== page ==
As a result of Nazi German and Soviet terror, modern Poland is a very homogeneous society. Even though quite a few Asian and African migrants have settled in the larger cities (including Kraków) in the last couple of years, it is still quite rare to see non-Caucasians on the Polish streets. If you are a non-white traveller do not be surprised (or alarmed) if some people (especially young children) stare at you with curiosity. The overwhelming majority of Poles is composed of warm, hospitable people who are often curious to learn more about other cultures. Racist incidents are extremely rare, but, just like anywhere else in Europe, have taken place. If you are unfortunate enough to experience racism or too much curiosity, it is important not to get yourself involved in a confrontation. Walk away instead.
As in any major tourist city, there are people trying to take advantage of travellers. Generally, use common sense and follow simple precautions. Below is a list of the most common scams:
In line with its reputation as an inexpensive all-male trip destination, Kraków is unfortunately notorious for the bar scams typical of many popular tourist destinations. The scam, in short, involves being chatted up by attractive women and invited to join them in a club for drinks. The bill for the drinks then turns out to run up multifold of what one might have expected to pay. Two establishments notorious for perpetrating this are Saxon Club and Hard Candy, but you may be asked to follow your newly acquired company to nondescript premises not appearing to be a public open club as well.
A few Kraków visitors have been victim to the hotel scam. After a long day of travel, the victim is awakened when their hotel room phone rings. It's the receptionist apologising for the late hour but asking to verify credit card details. The victim reads them out and drifts back to sleep. As Kraków guides know, there is a growing black market for stolen credit card numbers, and the chances are that even before the victim remembers this late night conversation there will be high charges to contest, possibly even ending their vacation early.
When using a taxi always ask for a price for your journey before you leave. Scam taxis have been found to operate near to the main railway station. They are legally registered as "transportation services" and charge €20/km. The prices of regular taxis are limited by law, and the price list is easily visible. It should be around 2.30 zł per kilometre, with an initial fee of 7 zł (first kilometre included in price). Reliable licensed taxi companies include Taxi Barbakan, Taxi Dwójki, Lajkonik Taxi and Taxi 19191. While it is legal for "transportation services" to charge people as much as they like, their prices must be clearly displayed and must be clearly stated when you ask the driver. If you do not agree with the price, do not use the service. The best way to get a reliable taxi is to call them by phone (you can do it by yourself or ask hotel staff to do it for you).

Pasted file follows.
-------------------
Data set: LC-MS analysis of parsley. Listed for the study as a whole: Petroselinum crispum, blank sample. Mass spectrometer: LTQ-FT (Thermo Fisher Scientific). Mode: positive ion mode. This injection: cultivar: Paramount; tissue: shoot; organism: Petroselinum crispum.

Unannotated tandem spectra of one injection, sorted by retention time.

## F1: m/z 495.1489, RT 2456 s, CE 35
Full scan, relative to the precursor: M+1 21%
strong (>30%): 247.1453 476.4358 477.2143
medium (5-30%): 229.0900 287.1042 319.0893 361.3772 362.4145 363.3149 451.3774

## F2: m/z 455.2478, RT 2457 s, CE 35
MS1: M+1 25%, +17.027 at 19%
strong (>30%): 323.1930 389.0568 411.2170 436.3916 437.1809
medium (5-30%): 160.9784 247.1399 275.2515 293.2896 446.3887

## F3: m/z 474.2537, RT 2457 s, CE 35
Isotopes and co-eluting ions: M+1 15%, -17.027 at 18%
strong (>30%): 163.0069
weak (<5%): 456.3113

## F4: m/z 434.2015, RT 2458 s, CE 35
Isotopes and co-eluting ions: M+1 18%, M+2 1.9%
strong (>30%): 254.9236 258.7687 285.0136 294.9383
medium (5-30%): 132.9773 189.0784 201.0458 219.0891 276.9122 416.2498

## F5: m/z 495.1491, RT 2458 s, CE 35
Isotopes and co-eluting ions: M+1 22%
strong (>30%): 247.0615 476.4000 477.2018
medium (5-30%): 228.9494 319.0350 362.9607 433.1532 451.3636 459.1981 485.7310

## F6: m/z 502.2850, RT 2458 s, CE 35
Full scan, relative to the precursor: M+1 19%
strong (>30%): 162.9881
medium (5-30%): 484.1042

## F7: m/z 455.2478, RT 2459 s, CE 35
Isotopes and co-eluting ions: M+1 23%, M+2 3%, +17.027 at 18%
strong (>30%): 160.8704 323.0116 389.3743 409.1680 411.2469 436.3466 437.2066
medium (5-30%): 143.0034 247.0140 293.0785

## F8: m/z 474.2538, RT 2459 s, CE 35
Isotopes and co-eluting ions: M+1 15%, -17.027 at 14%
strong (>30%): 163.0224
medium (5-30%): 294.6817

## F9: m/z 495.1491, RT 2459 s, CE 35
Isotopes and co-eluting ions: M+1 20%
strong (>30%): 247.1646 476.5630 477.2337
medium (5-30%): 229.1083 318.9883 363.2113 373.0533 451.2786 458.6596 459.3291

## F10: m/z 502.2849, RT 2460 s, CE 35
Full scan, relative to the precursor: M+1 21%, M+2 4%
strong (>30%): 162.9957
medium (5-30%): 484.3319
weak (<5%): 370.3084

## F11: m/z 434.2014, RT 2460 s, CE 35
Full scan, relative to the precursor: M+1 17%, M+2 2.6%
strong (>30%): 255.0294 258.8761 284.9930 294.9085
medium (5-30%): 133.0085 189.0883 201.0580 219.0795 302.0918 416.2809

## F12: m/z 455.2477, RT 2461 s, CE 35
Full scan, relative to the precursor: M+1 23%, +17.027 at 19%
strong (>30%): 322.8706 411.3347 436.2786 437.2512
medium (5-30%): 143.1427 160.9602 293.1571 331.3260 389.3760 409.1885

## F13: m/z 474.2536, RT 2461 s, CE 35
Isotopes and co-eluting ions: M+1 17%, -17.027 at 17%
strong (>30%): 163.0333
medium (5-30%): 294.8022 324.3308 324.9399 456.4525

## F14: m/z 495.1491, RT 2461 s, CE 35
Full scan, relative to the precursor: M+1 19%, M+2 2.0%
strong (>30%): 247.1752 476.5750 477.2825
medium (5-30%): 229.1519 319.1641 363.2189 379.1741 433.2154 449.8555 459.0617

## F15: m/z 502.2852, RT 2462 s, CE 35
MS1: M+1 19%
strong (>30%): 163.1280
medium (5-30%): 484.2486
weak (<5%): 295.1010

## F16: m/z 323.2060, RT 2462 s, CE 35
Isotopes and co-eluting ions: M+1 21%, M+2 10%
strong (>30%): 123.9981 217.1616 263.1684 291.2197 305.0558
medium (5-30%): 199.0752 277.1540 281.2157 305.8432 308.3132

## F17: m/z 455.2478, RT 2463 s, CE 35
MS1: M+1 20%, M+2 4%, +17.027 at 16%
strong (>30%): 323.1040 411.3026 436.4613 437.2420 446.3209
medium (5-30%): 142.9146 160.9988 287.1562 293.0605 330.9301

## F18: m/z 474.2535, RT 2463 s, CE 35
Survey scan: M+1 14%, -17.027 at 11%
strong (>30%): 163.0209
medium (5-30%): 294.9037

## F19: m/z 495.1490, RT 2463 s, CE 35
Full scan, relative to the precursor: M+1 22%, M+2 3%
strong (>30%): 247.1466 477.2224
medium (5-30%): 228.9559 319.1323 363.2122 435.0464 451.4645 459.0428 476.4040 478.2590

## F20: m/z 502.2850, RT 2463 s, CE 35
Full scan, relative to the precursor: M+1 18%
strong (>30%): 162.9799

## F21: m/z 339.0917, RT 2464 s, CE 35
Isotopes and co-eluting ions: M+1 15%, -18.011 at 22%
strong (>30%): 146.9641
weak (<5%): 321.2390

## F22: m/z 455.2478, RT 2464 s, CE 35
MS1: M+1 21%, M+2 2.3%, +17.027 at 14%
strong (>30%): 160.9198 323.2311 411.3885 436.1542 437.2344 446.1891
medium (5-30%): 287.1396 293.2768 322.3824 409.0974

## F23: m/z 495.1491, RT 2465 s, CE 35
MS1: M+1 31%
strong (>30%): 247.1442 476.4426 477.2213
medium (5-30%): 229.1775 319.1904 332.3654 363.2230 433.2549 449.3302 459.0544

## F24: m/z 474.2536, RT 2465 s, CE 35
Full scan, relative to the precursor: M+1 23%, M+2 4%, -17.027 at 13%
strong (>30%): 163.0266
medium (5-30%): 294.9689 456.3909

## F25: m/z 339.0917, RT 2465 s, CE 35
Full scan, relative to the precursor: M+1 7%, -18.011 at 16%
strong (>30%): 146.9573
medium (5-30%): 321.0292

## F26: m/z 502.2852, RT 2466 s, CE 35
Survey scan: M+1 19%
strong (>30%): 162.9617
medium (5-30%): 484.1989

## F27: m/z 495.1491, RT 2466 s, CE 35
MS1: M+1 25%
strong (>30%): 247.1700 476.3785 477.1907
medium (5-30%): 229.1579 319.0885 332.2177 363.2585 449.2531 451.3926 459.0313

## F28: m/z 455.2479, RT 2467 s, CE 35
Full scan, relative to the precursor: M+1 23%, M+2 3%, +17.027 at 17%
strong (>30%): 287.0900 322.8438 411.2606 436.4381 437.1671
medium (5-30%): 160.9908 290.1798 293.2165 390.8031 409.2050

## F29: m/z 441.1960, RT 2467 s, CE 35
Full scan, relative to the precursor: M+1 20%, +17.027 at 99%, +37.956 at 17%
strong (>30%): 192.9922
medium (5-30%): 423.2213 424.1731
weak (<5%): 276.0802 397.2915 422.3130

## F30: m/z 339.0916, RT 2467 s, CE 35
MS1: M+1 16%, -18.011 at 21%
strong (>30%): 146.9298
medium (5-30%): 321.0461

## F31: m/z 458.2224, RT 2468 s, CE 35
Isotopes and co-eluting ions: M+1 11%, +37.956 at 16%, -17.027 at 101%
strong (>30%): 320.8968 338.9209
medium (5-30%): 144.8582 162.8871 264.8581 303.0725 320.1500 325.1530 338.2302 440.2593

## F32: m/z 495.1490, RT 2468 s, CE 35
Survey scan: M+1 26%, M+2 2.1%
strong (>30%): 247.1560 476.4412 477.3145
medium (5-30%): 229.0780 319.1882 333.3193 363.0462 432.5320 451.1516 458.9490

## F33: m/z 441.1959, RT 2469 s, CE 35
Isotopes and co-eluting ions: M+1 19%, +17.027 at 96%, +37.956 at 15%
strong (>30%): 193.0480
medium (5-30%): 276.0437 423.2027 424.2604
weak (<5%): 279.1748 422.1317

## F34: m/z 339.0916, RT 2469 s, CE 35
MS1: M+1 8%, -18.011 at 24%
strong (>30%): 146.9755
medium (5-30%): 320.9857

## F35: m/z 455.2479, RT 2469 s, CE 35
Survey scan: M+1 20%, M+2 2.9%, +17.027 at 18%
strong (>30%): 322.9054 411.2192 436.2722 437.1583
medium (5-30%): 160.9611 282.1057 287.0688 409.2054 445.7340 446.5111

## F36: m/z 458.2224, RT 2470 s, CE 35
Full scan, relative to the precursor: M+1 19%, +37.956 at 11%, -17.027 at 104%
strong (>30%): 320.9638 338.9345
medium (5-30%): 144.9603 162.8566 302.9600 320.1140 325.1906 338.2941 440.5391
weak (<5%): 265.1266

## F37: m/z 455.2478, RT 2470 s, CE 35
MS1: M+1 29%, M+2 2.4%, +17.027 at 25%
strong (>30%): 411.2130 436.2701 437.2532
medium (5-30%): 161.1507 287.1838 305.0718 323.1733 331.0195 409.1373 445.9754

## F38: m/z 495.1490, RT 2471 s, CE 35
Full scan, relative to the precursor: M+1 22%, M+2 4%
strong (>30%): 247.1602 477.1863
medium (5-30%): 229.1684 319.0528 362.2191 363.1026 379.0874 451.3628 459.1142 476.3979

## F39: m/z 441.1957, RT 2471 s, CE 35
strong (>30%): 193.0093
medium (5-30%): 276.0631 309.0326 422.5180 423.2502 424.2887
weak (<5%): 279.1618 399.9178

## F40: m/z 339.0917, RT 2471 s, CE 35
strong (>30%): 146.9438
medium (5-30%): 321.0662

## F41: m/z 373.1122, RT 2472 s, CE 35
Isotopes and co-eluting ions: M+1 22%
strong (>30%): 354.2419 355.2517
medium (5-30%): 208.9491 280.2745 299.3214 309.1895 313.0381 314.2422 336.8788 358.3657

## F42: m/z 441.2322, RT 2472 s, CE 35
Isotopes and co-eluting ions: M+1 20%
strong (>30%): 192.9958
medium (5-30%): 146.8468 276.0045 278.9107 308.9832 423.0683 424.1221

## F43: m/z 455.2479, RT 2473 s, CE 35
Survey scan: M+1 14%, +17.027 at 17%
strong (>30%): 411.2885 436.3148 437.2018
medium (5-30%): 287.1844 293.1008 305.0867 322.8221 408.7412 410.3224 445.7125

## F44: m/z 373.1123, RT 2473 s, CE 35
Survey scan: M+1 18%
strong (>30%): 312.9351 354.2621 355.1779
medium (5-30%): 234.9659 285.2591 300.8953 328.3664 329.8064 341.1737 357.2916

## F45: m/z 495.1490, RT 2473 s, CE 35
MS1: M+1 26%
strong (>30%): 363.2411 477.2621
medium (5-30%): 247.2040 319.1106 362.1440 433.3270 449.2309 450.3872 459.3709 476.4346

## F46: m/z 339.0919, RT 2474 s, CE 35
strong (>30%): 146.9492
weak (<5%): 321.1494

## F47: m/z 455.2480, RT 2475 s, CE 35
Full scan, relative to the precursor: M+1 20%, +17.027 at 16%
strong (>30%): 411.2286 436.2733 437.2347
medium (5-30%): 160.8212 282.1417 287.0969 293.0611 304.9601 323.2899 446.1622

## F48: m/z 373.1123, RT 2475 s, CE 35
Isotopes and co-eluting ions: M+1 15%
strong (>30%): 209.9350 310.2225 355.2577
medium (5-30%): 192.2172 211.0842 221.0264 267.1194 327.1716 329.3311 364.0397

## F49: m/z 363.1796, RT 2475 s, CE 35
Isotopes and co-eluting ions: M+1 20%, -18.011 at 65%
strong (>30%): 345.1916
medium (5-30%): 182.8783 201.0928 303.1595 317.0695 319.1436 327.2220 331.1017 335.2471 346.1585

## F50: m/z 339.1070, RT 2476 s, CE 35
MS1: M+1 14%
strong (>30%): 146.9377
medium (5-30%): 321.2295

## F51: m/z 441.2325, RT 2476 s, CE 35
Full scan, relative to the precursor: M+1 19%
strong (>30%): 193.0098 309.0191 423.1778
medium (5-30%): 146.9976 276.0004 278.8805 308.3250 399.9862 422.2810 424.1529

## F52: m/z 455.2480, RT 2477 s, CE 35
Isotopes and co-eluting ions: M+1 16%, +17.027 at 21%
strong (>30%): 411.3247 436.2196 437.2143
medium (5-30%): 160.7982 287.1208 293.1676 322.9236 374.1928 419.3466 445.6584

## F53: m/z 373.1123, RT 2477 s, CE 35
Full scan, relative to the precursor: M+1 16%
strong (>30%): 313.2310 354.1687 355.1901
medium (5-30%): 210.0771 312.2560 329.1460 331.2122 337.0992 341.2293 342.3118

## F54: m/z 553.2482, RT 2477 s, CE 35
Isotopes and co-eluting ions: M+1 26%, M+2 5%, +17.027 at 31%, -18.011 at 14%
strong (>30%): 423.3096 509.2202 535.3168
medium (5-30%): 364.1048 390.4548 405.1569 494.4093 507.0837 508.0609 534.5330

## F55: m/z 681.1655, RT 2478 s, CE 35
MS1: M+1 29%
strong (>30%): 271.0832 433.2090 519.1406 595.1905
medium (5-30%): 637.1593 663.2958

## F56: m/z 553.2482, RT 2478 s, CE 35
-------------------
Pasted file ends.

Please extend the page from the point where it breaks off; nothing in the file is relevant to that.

Currency exchange scam
Look very closely what the buy rate is when you exchange your currency into PLN, and ask for the exact rate in writing. Do not let the clerk point on the chart with rates; insist on their quoting the rate for you beforehand on a piece of paper. Very often the rate is displayed not on an electronic board, but with digits on small tiles; it may happen that a small tile with a zero is partially slid right under the comma in the "buy" rate, so e.g. instead of 3.45 zł the actual rate is 3.045 zł. This is difficult to notice and the clerks do not accept any complaints after you receive your money. Victims may lose up to 20% of the exchanged amount. This practice is definitely unfair and on the verge of legality. It has been described and condemned in the local press. However, if the tile with 0 is visible at least in half, the booth owner may escape responsibility, as your acceptance of the rates is assumed. Remember the rule of thumb - spread between the "buy" and "sell"rates should not exceed 2-3% of the "buy" rate on the main currencies (EUR, USD, GBP) and 5% on secondary currencies (CHF, JPY, SEK, NOK). Stick to banks (even if the rate is slightly worse, it is still perfectly acceptable) or large currency exchange points.
The currency exchange point at the railway station usually operates at rip-off spreads. Avoid at all costs, unless you are in a big hurry or selling złoty. Also avoid the exchange points at the airport, or exchange only the amount for the ticket to the city centre.